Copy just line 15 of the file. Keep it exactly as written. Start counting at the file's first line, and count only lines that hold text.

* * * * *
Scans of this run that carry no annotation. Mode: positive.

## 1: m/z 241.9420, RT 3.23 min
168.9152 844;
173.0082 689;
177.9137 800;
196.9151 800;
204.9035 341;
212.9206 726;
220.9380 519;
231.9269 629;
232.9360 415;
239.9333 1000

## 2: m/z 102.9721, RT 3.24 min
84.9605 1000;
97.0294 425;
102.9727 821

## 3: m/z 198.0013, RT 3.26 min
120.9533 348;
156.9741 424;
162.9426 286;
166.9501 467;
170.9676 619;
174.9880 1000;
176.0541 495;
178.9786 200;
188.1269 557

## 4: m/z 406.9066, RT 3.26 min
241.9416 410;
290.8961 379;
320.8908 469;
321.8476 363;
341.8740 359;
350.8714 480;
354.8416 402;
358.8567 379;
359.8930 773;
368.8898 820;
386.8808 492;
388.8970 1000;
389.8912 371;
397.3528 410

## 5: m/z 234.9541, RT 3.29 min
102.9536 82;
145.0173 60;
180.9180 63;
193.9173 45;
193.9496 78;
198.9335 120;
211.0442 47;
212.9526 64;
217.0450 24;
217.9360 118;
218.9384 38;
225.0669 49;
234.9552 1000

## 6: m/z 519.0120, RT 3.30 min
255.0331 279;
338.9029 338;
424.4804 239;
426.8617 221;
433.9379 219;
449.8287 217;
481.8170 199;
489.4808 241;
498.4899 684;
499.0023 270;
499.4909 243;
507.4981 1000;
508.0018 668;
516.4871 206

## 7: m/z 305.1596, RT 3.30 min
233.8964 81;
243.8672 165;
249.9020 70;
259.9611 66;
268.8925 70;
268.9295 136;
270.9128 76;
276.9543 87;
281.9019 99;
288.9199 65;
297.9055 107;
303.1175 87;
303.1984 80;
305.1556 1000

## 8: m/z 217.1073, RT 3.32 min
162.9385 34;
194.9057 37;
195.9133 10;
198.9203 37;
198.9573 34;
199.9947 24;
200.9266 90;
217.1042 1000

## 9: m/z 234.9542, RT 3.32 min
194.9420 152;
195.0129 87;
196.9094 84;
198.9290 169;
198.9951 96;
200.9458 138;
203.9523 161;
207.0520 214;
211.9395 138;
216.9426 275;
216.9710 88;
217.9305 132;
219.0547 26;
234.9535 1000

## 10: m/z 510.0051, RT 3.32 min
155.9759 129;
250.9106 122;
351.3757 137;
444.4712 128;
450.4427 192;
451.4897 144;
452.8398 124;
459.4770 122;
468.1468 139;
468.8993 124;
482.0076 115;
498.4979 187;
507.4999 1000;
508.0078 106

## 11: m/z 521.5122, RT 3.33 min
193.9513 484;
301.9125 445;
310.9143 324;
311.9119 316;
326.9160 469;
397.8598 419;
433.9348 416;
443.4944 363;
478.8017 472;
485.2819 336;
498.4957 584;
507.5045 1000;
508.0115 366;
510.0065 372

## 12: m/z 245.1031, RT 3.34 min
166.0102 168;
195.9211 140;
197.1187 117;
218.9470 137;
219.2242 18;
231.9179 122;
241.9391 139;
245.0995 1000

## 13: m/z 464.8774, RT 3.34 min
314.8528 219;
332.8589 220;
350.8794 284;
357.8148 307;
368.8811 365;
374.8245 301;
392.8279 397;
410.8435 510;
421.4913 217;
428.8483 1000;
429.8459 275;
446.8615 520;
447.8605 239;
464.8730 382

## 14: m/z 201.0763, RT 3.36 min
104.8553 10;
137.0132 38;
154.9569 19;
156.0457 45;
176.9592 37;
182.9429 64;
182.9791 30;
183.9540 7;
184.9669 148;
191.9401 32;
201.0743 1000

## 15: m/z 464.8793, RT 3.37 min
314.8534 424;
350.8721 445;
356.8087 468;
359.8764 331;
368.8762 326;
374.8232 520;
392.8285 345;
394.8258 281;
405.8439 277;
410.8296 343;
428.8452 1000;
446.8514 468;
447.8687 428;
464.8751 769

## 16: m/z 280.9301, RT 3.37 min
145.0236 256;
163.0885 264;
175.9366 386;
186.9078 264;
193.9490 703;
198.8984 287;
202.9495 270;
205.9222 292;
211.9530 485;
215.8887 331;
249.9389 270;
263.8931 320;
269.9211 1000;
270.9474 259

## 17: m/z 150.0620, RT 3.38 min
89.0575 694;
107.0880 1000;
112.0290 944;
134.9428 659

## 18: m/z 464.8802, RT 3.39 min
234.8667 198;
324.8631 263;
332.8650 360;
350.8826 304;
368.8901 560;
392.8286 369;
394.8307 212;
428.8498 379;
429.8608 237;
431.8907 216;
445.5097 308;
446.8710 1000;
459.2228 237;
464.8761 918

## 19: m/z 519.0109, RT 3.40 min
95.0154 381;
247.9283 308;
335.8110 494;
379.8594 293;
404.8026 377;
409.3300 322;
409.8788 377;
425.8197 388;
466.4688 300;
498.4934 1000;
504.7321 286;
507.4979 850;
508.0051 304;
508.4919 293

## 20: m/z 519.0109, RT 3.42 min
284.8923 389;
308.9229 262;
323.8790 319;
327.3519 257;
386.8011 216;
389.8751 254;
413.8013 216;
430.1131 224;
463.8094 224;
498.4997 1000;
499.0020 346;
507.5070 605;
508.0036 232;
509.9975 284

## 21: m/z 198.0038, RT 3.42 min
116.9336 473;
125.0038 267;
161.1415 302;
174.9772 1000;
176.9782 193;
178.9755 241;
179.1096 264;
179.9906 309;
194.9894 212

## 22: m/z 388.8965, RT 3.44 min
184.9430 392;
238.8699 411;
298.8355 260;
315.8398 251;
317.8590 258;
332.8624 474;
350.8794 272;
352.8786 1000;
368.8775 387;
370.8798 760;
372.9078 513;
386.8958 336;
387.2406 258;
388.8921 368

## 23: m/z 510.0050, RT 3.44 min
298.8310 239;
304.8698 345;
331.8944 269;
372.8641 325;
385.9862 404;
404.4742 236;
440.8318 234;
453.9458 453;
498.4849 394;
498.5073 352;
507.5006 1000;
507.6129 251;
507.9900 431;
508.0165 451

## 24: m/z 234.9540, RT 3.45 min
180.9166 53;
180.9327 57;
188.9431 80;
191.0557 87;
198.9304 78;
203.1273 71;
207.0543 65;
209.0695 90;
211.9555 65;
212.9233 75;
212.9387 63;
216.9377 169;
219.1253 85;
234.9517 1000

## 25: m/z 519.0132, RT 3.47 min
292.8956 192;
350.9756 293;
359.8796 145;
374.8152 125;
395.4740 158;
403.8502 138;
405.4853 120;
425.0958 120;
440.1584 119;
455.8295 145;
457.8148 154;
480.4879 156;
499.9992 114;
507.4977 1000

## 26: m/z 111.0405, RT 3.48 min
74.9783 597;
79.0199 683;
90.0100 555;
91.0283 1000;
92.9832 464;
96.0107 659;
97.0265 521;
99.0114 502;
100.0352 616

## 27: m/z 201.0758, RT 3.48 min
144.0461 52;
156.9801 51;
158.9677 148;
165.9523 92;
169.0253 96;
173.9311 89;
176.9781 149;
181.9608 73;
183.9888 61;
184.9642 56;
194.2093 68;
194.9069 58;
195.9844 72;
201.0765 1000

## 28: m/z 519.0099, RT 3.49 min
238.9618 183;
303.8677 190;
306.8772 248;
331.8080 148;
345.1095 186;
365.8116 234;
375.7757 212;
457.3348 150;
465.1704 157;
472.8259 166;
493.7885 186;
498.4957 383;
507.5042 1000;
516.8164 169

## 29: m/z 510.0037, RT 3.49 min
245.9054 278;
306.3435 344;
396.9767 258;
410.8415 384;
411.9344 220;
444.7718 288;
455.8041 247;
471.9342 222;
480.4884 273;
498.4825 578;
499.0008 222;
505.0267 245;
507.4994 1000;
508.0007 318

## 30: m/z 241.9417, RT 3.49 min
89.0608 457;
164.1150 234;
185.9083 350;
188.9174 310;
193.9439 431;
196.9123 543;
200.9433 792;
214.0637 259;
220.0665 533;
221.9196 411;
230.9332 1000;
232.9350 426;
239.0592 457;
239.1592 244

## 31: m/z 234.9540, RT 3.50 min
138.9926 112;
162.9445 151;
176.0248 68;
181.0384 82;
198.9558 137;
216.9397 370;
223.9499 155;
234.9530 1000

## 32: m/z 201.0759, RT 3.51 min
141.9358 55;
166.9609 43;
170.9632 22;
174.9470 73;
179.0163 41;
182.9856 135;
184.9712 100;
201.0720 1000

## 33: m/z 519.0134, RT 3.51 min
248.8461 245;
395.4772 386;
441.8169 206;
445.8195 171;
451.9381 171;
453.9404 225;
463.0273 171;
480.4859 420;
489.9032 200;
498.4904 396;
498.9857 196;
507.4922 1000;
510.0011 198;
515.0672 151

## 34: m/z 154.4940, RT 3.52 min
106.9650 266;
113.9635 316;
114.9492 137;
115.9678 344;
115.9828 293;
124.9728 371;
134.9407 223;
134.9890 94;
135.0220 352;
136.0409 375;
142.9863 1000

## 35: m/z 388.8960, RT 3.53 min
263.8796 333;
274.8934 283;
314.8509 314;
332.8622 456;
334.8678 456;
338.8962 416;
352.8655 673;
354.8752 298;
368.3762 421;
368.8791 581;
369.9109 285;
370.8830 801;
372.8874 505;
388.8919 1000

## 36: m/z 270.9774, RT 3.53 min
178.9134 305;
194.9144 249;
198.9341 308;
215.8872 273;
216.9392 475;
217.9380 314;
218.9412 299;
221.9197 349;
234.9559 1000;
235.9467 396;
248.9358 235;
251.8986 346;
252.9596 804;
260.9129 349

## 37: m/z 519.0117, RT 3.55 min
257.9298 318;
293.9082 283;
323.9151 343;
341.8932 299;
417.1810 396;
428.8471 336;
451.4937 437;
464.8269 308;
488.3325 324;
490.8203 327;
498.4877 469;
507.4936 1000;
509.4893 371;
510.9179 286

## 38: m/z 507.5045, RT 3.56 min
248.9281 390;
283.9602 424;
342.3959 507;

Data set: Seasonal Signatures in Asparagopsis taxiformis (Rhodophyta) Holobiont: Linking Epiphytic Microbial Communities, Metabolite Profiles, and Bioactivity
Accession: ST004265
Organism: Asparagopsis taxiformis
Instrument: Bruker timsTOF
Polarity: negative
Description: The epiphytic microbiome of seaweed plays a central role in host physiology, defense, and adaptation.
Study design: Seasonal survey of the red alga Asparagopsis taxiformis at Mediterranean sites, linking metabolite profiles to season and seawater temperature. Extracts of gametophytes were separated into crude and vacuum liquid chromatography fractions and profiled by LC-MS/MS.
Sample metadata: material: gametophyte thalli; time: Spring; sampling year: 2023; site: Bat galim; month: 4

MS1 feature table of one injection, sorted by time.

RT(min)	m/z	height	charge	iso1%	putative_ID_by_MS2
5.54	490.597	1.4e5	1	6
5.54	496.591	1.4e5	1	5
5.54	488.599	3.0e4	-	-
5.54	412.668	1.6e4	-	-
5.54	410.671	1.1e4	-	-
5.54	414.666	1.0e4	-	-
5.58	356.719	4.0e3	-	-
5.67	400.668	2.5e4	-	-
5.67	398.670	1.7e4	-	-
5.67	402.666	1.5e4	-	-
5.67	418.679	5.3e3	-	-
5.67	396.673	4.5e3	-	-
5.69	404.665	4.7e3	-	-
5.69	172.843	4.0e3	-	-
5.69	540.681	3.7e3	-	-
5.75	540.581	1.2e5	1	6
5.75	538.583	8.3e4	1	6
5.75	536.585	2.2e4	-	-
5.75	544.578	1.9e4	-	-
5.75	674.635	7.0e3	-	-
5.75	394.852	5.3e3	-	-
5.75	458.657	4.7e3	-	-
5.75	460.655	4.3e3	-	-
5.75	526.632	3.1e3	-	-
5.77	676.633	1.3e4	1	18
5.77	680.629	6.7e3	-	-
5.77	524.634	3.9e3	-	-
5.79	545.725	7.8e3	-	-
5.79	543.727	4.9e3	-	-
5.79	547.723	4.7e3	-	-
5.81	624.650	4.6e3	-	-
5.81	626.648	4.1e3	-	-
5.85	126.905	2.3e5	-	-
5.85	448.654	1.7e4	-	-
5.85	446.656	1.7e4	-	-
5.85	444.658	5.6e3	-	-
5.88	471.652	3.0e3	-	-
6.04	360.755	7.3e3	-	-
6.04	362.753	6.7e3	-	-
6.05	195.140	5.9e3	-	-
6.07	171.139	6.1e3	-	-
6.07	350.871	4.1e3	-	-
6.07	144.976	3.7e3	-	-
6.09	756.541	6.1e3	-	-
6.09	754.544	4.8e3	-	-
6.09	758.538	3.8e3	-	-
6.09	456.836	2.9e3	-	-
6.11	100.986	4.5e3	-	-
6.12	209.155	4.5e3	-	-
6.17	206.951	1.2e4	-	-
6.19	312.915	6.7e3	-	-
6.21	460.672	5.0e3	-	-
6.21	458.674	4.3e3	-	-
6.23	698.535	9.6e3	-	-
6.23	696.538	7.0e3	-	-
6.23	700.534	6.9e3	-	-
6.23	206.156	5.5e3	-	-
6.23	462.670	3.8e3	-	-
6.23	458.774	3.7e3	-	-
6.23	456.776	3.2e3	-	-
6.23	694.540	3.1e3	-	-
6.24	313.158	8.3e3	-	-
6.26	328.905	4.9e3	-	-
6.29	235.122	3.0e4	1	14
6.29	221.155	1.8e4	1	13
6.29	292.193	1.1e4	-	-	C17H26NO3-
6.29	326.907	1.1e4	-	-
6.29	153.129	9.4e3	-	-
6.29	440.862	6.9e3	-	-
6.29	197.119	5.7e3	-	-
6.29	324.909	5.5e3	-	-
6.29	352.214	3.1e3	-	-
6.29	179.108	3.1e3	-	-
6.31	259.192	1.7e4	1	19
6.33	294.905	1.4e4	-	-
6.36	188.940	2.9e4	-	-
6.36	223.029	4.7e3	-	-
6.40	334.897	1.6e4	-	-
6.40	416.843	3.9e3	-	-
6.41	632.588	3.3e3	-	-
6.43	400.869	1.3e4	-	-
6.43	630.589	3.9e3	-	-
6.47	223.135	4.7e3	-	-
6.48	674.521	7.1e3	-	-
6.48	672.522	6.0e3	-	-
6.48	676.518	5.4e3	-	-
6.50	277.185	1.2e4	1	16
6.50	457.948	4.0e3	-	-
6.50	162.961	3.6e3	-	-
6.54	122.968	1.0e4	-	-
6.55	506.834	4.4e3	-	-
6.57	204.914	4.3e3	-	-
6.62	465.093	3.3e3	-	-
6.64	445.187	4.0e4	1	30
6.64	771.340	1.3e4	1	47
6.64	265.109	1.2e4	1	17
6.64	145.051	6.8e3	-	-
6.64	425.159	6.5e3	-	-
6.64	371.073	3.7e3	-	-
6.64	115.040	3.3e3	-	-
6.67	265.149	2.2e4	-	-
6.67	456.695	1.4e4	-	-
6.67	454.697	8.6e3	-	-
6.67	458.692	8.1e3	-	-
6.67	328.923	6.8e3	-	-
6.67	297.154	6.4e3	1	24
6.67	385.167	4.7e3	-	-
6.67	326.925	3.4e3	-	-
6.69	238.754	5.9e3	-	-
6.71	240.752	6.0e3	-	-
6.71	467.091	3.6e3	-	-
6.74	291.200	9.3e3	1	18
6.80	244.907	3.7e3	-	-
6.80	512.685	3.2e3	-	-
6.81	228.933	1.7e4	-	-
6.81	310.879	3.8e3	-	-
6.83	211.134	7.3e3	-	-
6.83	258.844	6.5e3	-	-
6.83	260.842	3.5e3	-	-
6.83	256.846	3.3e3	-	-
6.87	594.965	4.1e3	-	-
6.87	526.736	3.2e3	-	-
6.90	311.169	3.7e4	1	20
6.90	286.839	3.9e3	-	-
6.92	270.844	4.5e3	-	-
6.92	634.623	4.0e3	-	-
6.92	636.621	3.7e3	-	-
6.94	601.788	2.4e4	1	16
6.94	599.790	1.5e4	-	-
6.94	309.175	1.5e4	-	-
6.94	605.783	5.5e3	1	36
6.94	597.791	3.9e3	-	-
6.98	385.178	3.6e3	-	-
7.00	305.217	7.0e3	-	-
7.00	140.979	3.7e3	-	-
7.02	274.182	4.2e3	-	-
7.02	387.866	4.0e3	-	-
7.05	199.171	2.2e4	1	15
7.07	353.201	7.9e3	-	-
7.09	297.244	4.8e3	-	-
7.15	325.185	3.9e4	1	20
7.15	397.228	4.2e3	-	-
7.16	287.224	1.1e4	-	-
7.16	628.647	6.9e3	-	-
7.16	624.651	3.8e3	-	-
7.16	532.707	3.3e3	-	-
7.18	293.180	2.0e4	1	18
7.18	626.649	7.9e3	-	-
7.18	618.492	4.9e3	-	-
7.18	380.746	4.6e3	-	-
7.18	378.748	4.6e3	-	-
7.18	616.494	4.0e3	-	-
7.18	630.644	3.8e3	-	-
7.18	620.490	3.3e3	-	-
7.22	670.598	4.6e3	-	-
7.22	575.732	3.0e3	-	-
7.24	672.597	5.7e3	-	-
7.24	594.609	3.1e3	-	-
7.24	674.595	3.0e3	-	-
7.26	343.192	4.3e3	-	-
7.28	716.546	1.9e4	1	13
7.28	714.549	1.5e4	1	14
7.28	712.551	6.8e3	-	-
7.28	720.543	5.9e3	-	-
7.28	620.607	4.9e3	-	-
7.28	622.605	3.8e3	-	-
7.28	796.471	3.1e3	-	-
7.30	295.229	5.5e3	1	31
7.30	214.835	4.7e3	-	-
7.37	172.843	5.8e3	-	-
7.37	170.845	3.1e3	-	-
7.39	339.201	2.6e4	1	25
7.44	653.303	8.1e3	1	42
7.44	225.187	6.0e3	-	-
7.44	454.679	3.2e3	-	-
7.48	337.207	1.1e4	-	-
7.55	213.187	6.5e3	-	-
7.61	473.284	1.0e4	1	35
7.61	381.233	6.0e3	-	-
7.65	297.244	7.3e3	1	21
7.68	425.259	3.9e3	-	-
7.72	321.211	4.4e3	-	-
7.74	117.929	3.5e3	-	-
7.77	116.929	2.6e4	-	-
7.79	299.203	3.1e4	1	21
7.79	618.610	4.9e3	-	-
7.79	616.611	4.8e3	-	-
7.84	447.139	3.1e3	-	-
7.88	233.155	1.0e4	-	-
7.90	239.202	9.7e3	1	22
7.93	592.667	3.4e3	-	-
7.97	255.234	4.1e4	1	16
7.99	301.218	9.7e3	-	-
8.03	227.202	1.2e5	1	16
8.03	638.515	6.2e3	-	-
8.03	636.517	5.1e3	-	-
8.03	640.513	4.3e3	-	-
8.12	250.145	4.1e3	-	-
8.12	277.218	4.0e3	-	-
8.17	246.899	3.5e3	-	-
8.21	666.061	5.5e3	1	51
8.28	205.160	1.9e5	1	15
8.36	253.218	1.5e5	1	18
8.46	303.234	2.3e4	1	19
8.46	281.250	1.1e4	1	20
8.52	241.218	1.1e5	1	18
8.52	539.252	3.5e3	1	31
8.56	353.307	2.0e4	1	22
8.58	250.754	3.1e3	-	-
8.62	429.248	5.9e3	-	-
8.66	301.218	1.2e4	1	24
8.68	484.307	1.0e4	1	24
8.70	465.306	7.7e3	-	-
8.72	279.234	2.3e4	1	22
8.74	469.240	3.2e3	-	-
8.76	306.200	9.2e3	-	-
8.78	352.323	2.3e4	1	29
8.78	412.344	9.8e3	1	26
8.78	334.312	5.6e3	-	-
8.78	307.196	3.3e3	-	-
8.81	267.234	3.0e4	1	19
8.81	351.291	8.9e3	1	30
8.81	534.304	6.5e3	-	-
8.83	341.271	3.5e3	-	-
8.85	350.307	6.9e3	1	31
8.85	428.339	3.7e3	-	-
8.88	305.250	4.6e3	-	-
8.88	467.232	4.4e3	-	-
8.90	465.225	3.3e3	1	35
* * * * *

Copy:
97.0294 425;